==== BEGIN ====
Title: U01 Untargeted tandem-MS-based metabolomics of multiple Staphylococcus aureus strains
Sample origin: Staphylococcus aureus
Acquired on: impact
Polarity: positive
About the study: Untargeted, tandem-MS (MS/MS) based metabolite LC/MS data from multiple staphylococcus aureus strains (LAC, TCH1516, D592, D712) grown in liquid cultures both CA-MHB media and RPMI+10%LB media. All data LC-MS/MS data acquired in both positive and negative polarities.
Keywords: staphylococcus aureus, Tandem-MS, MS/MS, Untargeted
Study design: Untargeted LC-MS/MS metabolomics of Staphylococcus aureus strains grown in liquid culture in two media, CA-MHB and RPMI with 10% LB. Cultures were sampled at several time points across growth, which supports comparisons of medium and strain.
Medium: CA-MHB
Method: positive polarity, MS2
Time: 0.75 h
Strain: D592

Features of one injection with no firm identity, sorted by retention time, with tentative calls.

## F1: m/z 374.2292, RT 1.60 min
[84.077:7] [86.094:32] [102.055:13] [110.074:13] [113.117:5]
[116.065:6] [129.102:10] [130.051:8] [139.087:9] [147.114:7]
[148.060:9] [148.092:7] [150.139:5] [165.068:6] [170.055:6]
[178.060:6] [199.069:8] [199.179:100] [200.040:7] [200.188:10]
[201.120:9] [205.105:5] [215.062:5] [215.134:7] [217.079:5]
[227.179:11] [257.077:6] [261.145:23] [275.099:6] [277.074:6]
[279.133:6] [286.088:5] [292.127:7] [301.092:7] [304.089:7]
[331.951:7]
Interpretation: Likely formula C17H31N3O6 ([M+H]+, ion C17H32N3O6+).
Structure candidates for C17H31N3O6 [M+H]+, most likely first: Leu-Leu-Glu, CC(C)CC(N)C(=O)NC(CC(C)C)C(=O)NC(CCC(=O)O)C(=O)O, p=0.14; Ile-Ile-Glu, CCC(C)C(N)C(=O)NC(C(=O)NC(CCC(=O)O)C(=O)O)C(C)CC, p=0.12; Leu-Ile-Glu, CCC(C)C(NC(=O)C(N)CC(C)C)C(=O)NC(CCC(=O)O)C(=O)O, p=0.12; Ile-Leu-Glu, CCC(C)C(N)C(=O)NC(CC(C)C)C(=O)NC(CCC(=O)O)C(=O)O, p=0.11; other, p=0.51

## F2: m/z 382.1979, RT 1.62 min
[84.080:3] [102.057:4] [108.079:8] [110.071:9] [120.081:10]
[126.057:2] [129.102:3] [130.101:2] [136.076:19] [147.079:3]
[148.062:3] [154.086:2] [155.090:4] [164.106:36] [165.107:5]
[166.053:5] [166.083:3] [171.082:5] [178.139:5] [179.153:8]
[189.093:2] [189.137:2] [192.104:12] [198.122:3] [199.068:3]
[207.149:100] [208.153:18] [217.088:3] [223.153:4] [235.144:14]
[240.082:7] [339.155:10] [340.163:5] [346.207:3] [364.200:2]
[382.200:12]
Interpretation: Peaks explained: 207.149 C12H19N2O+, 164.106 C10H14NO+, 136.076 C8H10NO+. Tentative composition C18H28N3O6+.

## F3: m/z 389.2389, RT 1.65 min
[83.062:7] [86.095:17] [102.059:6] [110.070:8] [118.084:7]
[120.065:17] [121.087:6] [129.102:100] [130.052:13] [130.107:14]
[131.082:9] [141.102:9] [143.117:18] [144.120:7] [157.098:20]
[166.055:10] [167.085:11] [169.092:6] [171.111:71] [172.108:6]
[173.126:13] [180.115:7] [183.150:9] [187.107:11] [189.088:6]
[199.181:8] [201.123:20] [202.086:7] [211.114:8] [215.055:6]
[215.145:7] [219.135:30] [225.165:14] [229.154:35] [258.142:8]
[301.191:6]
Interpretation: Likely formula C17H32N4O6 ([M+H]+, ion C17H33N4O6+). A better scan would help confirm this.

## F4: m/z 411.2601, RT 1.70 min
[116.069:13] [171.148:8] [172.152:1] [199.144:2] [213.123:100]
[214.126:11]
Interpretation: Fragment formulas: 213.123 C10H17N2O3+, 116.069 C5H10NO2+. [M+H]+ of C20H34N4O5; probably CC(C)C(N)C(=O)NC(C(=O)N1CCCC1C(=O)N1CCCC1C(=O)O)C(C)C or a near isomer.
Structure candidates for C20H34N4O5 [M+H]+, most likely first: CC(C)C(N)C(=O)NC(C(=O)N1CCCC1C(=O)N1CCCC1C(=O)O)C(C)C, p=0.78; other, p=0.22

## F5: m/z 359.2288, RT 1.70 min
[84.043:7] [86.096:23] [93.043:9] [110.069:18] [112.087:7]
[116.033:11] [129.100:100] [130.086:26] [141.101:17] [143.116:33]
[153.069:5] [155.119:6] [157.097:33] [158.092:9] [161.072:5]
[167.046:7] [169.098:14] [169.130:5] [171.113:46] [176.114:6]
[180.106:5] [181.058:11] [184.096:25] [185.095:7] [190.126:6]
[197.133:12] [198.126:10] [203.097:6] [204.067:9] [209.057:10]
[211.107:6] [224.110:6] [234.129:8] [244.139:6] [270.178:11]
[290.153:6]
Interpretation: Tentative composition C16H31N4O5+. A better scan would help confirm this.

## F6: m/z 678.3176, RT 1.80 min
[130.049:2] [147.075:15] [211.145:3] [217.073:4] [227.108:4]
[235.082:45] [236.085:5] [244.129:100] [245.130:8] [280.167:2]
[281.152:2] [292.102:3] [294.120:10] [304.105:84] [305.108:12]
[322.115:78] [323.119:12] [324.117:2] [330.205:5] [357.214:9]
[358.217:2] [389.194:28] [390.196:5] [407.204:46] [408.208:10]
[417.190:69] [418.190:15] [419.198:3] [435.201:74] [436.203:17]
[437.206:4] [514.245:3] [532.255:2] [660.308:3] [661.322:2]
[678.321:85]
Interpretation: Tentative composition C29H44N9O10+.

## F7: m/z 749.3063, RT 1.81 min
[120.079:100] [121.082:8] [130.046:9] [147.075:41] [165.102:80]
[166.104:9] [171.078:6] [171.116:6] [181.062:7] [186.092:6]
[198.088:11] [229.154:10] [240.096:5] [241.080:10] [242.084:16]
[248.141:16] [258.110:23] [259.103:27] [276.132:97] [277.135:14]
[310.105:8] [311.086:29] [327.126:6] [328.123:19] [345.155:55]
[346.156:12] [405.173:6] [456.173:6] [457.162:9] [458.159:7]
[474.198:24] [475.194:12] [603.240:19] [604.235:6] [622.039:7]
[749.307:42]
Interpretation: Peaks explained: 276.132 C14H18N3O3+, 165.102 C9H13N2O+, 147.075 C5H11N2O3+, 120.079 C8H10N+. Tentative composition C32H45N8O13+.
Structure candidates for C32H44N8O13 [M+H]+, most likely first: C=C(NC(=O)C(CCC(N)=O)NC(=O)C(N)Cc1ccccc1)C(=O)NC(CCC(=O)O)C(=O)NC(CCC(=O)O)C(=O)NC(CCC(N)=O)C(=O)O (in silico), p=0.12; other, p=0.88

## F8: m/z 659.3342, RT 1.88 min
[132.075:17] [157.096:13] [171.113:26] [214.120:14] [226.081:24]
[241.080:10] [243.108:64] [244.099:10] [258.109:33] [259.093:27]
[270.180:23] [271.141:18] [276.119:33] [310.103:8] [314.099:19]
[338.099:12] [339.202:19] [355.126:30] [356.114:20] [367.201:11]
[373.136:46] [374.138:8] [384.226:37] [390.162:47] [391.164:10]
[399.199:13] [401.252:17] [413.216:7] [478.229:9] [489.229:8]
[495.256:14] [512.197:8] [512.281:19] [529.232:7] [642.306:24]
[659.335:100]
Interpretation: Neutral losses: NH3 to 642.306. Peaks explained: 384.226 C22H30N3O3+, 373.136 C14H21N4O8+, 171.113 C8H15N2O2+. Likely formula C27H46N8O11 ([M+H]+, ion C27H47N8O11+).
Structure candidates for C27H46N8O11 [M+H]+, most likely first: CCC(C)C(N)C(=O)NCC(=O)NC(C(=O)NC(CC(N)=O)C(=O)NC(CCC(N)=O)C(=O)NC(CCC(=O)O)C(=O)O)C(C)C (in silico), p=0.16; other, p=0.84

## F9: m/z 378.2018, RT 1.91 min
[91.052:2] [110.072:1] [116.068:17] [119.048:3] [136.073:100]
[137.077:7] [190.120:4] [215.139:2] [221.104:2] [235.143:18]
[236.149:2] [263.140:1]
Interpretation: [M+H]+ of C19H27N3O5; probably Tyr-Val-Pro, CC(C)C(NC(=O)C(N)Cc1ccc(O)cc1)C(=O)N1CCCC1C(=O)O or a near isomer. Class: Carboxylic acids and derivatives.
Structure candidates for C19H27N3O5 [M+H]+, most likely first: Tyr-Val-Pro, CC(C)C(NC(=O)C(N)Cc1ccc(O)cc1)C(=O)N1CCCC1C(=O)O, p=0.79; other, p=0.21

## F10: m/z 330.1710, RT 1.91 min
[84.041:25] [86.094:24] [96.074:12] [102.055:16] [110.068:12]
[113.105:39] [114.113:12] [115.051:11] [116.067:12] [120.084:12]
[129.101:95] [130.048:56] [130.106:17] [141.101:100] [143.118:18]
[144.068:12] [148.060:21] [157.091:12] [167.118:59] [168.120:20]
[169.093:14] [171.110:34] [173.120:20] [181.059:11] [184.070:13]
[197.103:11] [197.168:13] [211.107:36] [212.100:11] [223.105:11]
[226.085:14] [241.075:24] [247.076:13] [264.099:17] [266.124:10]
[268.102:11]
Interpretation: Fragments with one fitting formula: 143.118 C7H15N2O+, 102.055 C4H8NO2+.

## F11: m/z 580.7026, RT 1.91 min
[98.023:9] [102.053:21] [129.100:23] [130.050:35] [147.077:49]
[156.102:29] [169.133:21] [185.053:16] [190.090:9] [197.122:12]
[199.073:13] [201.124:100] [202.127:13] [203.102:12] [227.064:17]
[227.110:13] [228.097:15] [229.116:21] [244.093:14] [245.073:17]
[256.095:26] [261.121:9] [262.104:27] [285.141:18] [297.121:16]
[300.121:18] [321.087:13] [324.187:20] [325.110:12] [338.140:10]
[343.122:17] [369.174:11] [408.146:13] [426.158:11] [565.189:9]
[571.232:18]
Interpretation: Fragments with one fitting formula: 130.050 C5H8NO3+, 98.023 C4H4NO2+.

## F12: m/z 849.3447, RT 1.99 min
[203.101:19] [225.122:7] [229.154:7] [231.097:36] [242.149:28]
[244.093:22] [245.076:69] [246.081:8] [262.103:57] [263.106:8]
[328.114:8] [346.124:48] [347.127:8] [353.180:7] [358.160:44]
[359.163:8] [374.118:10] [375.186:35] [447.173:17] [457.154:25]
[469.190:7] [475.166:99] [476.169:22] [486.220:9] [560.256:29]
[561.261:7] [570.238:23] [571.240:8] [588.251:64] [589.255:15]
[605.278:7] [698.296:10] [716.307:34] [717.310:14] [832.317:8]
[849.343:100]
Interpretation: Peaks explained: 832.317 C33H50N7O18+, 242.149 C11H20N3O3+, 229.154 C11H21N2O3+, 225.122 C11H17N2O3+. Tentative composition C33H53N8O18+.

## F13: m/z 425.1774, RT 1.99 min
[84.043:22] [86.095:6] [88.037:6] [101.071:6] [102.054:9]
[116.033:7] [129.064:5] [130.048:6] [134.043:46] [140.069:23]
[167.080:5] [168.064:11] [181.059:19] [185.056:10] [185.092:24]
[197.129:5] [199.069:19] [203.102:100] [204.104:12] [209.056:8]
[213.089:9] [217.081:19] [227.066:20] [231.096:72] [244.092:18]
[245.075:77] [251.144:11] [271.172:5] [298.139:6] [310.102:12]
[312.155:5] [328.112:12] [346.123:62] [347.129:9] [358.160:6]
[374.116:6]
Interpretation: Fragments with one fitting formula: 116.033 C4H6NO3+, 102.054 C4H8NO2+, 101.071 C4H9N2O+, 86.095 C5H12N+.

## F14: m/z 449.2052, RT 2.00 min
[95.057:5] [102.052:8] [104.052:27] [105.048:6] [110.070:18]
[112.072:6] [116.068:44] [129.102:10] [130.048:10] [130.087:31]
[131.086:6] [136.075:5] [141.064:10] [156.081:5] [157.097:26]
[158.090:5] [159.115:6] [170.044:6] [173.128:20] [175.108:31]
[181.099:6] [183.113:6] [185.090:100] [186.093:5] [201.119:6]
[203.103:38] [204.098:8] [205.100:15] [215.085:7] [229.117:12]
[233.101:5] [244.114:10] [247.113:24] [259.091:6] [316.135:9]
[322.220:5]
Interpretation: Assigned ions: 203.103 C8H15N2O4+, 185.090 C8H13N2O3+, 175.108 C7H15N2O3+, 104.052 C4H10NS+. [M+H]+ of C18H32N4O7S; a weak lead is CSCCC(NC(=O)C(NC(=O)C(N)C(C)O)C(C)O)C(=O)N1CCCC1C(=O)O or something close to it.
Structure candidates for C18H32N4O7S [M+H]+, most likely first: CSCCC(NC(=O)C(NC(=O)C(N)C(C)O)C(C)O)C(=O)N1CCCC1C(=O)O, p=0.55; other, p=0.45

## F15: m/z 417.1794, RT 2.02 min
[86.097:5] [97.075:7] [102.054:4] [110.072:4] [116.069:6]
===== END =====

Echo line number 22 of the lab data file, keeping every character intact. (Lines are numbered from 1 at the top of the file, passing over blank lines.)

Interpretation: Likely formula C17H31N3O6 ([M+H]+, ion C17H32N3O6+).